It is being reported this week that the EU are having a rethink over whether multinationals should put their country specific tax details in the public domain. Announcements last month stated that the EU would be following the OECD BEPS approach to country-by-country reporting, meaning that tax liabilities and profits by country will be shared between tax authorities but not released to the public. The OECD concluded that putting tax authorities in the picture would be enough to improve compliance by multinationals, but the EU continues to indicate that more may be needed.
Large companies already publish large volumes of information. Pick any public company you like and you can find many hundreds of pages of disclosures in terms of financial and other information, usually in the investor relations section of their website. There has always been a question mark over the general public’s appetite for ploughing through these, although no doubt some people find them a good read.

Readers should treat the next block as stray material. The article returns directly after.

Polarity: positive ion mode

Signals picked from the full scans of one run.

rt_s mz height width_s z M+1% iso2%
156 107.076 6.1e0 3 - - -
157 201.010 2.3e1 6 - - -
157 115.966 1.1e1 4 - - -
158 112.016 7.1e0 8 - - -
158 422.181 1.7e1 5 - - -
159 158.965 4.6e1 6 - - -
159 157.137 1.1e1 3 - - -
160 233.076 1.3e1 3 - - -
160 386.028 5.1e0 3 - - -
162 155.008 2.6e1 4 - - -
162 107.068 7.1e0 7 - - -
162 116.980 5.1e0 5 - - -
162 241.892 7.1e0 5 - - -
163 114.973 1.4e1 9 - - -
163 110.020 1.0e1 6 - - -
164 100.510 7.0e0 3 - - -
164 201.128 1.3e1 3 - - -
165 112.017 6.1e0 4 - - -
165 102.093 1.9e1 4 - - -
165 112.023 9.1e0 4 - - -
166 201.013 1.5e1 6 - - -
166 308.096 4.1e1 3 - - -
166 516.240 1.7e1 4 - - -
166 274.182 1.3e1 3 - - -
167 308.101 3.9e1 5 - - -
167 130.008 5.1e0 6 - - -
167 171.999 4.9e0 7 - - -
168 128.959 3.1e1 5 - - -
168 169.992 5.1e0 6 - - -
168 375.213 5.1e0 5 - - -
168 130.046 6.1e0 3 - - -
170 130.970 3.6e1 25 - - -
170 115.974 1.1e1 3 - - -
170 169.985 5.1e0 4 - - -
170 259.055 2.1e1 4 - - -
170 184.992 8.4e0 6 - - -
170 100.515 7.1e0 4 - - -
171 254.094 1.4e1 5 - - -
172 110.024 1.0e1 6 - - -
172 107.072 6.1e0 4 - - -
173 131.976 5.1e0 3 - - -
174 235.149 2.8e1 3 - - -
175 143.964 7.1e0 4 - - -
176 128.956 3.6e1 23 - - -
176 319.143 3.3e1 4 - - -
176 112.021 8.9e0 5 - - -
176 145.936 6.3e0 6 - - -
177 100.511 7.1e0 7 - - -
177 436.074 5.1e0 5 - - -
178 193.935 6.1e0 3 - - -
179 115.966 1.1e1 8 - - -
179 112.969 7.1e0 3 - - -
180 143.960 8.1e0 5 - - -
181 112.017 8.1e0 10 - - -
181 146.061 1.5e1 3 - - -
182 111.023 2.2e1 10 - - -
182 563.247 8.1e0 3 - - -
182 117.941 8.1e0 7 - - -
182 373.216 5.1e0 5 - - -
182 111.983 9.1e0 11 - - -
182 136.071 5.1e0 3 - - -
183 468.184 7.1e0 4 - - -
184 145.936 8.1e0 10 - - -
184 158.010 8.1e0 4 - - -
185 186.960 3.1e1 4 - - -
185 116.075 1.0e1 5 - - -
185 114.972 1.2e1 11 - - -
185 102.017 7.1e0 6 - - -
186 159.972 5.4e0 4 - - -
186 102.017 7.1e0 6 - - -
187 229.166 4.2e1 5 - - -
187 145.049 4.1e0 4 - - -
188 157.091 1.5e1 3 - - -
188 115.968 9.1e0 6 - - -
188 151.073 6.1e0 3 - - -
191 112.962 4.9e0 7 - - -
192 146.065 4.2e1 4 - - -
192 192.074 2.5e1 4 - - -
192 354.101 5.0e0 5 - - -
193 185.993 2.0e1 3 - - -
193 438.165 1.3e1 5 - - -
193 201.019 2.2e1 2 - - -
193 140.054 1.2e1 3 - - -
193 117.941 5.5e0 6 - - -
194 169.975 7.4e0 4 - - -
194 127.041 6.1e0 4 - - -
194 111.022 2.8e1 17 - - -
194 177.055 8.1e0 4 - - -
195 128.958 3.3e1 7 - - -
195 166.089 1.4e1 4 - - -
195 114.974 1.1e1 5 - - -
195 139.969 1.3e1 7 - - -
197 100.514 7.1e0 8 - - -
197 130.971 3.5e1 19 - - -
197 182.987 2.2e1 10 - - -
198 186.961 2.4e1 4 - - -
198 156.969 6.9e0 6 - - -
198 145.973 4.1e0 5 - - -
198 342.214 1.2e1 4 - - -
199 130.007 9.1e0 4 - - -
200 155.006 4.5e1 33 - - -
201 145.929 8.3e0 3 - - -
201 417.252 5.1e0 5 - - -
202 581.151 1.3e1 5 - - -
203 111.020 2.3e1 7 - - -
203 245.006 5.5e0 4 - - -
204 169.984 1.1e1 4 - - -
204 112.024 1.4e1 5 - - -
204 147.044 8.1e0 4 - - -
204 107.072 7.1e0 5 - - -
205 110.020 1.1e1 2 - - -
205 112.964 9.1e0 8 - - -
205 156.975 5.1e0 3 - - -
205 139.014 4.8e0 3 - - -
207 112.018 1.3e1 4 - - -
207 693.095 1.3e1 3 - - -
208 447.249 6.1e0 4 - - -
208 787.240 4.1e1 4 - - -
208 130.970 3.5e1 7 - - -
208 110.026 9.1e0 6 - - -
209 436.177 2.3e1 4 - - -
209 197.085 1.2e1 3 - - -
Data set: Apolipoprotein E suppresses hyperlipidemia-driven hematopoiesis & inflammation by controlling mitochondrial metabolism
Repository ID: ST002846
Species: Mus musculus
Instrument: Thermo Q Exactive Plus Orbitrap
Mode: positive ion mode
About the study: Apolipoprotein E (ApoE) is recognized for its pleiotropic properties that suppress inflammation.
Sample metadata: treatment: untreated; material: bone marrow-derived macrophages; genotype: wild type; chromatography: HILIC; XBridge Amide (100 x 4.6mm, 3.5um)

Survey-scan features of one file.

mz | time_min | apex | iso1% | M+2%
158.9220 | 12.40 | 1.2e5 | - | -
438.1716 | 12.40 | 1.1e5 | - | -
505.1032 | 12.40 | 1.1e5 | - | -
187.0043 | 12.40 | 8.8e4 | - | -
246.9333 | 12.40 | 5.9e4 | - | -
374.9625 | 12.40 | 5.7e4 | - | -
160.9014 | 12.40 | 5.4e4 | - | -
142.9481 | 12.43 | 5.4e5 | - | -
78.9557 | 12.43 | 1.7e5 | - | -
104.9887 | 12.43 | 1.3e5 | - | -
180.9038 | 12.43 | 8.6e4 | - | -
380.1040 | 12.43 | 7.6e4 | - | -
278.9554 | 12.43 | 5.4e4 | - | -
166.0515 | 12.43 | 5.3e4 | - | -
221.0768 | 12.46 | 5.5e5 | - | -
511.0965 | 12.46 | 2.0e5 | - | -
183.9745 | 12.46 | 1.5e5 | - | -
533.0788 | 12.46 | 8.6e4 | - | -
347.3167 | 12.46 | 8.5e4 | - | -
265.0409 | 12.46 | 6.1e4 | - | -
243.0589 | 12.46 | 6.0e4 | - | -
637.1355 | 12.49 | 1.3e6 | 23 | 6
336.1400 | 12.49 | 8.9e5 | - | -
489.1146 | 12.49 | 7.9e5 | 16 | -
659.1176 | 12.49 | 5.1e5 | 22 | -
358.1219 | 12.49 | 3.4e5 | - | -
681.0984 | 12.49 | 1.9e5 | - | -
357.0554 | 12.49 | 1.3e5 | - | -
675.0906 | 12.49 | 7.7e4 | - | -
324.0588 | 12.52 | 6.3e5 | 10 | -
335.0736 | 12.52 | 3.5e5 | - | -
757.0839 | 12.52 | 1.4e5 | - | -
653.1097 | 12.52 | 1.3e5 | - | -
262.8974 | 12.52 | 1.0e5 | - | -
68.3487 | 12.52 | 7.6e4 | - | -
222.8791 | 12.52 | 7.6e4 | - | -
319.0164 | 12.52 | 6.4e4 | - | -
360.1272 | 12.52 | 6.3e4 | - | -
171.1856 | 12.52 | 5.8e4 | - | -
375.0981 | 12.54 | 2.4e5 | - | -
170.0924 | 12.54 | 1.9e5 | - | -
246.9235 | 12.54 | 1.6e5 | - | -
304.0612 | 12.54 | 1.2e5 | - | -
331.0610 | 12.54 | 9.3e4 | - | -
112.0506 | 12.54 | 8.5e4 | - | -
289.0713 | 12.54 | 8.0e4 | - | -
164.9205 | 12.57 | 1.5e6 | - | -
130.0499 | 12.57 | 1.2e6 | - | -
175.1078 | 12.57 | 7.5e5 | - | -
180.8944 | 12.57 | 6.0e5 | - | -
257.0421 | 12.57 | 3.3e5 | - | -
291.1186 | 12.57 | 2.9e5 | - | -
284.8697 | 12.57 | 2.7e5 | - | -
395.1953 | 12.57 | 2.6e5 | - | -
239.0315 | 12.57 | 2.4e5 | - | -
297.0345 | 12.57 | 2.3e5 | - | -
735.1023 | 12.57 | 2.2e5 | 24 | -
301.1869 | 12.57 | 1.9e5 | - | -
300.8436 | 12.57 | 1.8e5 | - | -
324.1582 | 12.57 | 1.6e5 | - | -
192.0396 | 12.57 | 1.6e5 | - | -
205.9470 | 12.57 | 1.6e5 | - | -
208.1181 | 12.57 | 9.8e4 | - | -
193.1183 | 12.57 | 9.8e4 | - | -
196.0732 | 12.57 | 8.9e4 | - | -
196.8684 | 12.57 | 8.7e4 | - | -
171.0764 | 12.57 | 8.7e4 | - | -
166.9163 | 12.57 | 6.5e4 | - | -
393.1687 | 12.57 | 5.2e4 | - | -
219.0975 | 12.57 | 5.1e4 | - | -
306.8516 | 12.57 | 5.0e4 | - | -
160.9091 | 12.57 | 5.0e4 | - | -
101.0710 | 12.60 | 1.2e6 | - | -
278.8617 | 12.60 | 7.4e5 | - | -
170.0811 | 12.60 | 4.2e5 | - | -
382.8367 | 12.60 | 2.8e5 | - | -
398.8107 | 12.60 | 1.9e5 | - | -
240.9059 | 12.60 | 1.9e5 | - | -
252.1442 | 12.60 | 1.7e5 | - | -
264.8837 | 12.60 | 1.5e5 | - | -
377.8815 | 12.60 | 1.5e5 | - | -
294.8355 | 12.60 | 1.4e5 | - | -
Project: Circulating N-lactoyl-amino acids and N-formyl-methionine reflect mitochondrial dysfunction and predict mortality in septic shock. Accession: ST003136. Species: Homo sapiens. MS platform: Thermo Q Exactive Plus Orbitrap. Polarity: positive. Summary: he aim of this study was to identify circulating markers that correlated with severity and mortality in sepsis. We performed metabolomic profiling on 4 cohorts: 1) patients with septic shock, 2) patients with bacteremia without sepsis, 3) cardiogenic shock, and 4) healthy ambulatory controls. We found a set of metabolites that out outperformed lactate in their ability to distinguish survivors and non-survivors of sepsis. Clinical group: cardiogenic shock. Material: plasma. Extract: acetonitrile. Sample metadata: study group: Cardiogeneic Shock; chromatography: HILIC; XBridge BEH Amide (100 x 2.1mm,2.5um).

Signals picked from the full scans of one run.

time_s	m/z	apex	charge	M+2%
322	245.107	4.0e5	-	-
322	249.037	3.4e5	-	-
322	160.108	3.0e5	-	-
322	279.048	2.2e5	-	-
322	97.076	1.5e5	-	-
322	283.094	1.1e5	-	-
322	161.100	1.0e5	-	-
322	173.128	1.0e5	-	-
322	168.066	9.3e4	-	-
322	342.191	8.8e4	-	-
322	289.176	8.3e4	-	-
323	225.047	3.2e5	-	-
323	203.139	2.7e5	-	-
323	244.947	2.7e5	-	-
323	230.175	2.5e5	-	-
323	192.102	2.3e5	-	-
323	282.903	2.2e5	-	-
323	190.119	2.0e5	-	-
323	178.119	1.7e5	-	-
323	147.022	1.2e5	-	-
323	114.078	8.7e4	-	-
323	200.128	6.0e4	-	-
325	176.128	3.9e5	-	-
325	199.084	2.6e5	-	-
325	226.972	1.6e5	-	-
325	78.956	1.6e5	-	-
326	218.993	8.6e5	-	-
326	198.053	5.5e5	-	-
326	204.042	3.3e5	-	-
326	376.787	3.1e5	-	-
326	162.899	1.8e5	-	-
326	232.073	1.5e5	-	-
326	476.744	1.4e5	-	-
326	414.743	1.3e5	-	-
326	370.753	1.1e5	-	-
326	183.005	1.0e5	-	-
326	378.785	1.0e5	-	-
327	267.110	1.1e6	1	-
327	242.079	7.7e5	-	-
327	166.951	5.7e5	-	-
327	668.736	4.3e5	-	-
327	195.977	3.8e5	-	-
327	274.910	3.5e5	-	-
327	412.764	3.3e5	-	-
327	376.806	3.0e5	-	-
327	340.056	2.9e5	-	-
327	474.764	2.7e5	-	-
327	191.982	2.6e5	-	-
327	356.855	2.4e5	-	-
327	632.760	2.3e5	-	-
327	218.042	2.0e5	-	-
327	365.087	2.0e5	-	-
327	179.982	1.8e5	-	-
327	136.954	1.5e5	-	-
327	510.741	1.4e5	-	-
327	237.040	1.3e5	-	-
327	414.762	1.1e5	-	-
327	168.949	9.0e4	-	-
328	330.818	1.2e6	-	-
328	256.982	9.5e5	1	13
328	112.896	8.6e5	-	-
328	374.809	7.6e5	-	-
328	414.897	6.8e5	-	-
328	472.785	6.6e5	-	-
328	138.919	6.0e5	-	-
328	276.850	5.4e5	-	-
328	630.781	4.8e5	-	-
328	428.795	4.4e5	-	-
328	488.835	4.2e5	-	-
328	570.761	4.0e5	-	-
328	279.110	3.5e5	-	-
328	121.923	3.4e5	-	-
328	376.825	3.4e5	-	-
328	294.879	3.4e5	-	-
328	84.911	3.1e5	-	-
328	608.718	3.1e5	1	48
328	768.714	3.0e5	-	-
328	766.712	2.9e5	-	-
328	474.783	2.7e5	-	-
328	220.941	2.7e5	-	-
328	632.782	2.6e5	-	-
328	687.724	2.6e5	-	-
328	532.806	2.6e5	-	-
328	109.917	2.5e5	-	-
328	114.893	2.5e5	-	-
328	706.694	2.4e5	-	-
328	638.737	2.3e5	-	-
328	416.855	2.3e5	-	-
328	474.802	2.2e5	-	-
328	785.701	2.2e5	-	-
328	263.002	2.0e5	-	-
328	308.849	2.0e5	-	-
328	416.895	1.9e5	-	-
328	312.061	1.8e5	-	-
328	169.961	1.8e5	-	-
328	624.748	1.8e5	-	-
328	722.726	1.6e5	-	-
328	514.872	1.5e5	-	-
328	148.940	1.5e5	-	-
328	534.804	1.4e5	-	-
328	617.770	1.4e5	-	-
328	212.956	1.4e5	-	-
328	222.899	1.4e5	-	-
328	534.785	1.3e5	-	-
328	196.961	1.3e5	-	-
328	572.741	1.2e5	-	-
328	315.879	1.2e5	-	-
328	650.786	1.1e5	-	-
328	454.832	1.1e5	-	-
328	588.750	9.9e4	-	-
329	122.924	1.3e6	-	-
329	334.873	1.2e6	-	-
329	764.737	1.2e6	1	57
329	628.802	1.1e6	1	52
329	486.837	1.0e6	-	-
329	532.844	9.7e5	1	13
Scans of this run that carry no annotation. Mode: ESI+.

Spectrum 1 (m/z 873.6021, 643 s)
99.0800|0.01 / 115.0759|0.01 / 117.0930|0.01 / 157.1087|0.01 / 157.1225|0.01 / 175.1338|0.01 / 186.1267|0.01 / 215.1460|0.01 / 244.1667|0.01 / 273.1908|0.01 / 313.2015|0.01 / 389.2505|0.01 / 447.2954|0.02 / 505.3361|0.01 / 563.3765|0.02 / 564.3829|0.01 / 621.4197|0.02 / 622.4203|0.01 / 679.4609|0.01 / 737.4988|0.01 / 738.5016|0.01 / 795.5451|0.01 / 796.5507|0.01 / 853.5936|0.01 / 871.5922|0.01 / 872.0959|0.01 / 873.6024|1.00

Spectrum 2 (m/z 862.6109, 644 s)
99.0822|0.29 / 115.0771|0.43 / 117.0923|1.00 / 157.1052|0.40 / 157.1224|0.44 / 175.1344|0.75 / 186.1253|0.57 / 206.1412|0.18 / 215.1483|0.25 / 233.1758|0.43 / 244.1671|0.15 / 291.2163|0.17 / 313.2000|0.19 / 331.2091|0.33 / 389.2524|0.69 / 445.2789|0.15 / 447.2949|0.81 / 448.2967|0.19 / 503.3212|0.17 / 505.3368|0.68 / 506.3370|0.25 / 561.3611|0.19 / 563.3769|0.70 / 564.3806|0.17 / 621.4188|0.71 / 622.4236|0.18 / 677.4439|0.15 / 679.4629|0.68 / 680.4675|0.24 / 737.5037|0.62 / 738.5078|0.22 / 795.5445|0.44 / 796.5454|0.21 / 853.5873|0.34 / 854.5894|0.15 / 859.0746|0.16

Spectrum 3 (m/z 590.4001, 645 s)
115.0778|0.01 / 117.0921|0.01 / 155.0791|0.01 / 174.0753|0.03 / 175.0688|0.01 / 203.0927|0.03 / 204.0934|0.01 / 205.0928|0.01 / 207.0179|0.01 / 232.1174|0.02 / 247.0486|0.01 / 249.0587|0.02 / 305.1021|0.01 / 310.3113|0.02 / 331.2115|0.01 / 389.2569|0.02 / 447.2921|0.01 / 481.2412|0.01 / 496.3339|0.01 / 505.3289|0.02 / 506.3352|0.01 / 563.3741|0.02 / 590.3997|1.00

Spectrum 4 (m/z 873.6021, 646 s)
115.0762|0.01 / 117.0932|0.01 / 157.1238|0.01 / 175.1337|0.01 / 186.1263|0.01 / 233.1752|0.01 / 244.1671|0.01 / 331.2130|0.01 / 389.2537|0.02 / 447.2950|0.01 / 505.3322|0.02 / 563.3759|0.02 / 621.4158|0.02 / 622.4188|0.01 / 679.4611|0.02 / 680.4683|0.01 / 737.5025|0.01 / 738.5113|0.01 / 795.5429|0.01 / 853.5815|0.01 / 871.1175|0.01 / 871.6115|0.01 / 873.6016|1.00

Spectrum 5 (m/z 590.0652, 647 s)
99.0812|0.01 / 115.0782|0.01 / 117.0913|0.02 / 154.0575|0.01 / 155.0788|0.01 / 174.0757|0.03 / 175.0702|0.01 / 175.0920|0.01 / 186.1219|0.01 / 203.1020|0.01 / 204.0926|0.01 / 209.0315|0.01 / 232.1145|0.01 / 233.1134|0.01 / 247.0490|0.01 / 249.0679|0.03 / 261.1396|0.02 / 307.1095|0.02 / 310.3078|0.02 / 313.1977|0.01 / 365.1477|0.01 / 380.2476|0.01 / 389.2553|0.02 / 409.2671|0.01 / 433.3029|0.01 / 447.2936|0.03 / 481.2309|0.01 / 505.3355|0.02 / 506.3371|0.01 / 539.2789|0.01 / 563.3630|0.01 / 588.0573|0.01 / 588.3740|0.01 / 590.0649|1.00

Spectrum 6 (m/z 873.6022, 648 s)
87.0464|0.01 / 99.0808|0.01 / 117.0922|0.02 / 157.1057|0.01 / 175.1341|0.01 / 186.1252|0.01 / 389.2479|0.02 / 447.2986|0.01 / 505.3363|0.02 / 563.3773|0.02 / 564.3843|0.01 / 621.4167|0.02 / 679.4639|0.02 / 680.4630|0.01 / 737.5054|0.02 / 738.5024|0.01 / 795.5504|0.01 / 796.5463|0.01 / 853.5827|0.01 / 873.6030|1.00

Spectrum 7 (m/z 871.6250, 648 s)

Whether the inclusion of the country-by-country reporting detail will actually make any difference is debatable. The corporates have resisted for various reasons including concerns in terms of disclosure of competitively sensitive information, a compliance burden that is not justified, and the risk of misunderstanding of a highly complex area. The recent Google/HMRC furore is a perfect case study in this respect; the Public Accounts Committee will be hearing from them both this week on the £130m agreement, but what if this turns out to be the right amount of tax all along?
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